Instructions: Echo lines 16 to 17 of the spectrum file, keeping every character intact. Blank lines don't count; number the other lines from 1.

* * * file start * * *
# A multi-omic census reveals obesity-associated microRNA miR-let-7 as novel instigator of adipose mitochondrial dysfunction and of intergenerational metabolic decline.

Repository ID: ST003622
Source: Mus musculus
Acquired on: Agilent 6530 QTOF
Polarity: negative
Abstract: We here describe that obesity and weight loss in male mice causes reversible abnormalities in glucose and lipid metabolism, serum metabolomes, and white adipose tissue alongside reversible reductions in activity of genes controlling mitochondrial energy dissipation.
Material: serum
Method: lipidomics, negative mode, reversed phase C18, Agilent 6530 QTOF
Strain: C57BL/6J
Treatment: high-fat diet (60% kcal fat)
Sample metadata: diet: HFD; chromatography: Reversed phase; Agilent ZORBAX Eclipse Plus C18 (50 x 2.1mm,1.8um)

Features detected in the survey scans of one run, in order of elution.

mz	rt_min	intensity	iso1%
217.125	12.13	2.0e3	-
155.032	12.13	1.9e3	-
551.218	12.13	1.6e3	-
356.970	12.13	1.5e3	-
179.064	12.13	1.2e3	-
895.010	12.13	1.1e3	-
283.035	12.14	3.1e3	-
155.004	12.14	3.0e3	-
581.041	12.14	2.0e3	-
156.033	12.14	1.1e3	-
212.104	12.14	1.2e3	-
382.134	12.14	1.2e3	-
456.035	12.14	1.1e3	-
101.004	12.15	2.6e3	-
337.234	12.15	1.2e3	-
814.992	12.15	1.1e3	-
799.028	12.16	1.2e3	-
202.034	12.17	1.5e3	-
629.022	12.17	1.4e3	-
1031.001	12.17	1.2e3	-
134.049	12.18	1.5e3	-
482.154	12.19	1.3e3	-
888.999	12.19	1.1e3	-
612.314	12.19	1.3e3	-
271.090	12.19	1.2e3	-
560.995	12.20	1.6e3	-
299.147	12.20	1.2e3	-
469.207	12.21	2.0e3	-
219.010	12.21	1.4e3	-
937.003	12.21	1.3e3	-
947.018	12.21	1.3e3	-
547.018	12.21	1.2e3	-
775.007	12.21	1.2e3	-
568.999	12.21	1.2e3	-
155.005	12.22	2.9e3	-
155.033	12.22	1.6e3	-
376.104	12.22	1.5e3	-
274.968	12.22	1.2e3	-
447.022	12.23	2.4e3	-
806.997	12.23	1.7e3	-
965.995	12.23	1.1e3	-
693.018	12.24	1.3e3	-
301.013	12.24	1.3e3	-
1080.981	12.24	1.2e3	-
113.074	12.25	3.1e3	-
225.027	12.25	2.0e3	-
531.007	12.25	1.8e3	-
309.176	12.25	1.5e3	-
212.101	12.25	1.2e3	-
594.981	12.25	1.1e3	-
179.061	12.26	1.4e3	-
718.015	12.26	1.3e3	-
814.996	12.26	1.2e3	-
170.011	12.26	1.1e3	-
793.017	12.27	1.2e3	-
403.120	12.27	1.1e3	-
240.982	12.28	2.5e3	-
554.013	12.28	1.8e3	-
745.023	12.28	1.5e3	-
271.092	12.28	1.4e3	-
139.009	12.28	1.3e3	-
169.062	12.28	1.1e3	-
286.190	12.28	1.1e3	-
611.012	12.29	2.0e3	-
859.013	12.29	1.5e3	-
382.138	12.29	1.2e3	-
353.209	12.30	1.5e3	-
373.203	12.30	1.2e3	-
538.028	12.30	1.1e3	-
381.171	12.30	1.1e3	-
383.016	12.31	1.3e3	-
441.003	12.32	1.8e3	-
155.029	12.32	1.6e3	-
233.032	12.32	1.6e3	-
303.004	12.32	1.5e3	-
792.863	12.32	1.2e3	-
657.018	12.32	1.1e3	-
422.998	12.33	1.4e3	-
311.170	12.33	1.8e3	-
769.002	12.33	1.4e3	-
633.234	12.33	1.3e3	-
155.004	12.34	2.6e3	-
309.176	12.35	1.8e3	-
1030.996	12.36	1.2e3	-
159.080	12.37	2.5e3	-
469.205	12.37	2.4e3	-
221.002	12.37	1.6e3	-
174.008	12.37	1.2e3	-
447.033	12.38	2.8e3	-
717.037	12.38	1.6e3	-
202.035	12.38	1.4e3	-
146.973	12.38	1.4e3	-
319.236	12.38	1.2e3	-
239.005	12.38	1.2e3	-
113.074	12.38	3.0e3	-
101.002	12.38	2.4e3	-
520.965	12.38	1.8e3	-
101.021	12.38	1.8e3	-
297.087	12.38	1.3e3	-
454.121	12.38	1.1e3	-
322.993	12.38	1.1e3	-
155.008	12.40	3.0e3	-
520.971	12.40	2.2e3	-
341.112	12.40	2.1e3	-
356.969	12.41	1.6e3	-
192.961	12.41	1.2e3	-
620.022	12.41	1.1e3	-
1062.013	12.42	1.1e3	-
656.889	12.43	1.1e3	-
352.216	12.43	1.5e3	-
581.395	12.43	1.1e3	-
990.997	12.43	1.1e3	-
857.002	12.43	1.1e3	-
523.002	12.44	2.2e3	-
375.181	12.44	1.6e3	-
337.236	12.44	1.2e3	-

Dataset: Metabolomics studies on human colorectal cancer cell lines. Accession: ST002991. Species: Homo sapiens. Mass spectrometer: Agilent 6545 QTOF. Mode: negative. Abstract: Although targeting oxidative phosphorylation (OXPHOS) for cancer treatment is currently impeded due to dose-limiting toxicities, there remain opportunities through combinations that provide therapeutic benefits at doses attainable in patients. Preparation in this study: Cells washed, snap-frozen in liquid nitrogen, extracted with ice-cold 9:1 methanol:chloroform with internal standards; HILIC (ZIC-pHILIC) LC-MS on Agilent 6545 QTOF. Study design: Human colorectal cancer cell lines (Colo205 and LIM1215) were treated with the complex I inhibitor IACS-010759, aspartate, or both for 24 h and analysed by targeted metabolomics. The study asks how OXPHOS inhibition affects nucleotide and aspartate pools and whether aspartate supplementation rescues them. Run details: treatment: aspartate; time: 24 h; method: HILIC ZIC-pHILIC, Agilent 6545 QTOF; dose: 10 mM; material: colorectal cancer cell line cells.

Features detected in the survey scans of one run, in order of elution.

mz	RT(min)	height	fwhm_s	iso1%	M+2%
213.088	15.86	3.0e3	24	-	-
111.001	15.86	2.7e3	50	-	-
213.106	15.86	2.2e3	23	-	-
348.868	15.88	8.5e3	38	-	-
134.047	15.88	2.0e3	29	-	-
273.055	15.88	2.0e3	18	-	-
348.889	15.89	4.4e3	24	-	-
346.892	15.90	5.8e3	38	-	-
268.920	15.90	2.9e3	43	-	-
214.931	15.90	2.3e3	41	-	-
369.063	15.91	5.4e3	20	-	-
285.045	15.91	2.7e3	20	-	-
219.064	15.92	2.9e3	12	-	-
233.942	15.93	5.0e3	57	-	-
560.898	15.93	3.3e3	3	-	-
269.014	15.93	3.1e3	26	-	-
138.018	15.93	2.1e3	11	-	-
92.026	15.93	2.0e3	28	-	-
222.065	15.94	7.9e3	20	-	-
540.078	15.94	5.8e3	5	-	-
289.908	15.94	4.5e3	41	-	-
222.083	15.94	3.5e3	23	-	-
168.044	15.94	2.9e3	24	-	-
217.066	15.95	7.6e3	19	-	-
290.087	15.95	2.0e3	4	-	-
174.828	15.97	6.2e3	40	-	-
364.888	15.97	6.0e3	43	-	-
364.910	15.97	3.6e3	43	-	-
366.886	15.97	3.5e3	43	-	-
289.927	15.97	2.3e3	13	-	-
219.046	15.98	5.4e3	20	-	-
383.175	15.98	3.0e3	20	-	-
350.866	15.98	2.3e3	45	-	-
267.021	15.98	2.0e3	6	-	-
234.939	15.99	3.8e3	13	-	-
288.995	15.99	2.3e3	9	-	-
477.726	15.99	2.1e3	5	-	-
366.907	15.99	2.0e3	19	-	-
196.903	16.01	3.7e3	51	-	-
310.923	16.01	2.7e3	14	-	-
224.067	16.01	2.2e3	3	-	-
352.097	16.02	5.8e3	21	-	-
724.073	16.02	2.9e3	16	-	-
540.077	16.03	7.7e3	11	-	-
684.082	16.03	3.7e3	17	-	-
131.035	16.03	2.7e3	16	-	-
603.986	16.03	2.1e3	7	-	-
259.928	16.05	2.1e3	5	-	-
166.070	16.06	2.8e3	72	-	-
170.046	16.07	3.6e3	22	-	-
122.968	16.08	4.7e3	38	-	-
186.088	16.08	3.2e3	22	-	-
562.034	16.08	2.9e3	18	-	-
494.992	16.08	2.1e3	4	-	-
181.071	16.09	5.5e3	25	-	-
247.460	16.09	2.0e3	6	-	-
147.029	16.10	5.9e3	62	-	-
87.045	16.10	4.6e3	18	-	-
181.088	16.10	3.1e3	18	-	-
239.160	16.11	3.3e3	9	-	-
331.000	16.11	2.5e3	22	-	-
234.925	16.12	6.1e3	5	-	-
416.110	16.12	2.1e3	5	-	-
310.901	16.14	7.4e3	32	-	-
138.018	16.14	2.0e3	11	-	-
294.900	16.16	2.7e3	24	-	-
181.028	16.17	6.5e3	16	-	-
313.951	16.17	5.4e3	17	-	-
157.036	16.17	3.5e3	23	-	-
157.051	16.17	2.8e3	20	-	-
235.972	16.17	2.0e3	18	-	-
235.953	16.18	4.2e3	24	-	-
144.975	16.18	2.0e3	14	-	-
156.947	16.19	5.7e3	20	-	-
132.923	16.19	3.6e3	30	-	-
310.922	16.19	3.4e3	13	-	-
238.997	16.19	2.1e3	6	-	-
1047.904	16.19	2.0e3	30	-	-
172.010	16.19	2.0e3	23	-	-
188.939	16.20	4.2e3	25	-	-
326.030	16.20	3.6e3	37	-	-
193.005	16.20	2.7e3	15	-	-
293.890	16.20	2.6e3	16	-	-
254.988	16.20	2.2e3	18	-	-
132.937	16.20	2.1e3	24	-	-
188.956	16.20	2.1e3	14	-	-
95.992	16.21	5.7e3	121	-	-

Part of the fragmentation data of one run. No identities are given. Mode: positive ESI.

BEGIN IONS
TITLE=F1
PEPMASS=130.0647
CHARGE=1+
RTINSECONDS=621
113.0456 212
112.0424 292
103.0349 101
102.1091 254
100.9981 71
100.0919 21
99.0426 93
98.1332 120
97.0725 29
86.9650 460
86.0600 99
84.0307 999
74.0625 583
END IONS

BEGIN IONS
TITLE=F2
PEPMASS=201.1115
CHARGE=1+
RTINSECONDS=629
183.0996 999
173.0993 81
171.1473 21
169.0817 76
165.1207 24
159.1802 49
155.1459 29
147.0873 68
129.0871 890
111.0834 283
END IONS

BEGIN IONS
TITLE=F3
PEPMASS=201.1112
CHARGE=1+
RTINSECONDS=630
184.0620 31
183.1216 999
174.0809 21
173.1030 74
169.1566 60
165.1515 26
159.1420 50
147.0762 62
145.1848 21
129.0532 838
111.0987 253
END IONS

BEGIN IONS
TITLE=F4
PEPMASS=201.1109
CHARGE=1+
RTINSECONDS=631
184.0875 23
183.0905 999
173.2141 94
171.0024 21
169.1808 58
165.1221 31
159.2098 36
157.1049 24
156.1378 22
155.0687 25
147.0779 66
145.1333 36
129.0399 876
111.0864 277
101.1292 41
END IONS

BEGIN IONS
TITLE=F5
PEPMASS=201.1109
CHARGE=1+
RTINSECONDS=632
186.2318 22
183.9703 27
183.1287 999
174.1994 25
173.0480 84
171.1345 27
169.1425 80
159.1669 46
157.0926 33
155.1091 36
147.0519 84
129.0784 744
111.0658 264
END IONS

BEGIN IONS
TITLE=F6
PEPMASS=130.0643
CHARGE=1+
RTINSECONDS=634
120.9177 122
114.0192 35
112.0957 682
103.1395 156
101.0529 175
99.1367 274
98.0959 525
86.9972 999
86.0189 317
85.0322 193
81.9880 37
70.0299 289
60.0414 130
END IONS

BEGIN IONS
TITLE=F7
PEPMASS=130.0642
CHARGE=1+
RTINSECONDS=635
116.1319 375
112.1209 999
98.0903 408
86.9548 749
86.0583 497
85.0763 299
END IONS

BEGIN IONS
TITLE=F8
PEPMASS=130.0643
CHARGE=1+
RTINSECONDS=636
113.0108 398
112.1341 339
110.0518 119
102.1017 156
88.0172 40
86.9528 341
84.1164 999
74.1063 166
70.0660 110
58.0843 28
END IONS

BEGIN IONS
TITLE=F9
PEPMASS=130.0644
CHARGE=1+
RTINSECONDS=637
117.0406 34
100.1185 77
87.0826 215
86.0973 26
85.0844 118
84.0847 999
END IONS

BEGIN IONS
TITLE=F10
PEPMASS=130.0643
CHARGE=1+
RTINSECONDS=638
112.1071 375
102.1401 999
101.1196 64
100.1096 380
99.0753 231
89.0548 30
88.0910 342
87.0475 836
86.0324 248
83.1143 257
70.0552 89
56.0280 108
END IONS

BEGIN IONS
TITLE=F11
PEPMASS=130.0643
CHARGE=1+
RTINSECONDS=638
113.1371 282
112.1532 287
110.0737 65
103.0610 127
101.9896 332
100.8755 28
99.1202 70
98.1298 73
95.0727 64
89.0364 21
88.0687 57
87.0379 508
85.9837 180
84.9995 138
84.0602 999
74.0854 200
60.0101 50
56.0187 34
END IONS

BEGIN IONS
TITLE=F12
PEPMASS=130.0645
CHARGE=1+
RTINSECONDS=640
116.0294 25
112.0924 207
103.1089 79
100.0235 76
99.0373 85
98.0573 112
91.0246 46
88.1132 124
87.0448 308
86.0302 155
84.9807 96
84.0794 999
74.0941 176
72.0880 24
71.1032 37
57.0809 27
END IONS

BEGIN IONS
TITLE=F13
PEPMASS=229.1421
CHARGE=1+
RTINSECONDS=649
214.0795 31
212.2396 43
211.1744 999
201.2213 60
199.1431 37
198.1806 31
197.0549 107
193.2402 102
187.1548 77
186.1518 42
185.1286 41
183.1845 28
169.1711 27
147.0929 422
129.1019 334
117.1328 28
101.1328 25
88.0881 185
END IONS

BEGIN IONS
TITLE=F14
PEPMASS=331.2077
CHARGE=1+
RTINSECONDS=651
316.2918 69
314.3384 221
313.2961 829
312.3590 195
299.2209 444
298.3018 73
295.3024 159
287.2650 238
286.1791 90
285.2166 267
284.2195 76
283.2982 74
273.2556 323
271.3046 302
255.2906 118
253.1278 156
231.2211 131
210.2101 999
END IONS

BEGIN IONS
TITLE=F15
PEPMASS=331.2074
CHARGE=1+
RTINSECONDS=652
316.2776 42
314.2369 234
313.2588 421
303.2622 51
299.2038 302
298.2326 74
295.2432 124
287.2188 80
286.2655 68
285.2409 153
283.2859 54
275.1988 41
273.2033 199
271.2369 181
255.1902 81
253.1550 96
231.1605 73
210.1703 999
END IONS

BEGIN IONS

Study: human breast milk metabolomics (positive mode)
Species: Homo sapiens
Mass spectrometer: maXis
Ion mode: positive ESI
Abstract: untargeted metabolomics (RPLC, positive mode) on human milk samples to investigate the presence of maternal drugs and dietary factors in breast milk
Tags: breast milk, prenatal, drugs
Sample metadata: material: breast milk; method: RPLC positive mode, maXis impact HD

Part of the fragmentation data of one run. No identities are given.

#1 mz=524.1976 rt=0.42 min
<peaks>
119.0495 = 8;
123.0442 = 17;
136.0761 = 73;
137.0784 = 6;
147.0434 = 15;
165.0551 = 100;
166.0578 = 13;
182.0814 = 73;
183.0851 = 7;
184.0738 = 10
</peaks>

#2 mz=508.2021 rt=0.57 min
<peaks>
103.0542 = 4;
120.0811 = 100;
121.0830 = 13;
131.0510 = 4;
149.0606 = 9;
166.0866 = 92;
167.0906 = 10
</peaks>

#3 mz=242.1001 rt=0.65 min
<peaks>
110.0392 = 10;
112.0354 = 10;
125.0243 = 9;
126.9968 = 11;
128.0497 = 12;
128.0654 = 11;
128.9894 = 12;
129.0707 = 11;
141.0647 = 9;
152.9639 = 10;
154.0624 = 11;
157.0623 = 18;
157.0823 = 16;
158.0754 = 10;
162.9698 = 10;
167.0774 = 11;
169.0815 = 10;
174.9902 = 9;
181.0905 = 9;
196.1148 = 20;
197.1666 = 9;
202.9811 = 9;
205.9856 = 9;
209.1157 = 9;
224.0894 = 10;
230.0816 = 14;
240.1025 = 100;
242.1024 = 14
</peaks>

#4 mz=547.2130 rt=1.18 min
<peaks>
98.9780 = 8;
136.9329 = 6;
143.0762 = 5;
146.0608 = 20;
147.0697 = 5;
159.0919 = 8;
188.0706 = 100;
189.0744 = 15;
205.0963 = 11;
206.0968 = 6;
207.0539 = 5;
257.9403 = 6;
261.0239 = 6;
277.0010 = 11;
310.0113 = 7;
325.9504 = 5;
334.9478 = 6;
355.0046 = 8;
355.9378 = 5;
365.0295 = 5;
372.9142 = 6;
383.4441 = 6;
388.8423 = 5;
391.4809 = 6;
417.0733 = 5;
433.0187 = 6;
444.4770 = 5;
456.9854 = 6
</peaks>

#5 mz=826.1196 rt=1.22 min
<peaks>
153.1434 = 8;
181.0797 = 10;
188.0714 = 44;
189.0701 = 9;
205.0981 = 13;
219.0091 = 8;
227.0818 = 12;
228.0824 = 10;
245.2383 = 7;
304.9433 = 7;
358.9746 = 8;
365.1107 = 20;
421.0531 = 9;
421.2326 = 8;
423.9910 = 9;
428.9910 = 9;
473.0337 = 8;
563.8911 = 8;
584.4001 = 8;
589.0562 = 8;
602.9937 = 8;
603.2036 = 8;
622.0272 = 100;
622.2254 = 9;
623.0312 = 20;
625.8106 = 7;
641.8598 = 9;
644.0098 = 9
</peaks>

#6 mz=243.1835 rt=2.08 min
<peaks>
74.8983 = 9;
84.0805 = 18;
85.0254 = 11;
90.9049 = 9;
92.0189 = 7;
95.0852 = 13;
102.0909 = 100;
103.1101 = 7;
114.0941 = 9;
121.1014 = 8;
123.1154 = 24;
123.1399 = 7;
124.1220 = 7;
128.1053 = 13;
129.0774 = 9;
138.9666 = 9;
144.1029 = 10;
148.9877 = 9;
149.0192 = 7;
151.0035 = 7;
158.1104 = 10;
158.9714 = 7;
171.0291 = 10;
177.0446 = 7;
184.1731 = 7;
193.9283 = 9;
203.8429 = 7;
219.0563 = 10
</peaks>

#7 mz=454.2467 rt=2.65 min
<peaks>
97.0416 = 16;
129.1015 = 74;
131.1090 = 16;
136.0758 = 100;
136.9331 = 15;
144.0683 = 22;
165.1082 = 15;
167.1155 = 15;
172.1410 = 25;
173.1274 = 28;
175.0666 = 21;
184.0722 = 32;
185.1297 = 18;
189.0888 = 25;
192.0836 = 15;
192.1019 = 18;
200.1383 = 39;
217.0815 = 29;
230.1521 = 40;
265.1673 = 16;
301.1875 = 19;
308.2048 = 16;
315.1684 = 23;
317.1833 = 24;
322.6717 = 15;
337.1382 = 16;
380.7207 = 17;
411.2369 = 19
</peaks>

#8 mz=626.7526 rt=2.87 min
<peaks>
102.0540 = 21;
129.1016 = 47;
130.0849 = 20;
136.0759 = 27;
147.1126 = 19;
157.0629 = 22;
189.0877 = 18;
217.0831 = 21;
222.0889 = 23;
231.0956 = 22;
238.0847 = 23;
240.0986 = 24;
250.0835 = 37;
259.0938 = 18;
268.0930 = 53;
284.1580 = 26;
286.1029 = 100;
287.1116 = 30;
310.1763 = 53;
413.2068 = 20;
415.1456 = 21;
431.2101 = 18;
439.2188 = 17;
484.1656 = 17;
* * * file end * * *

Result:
551.218	12.13	1.6e3	-
356.970	12.13	1.5e3	-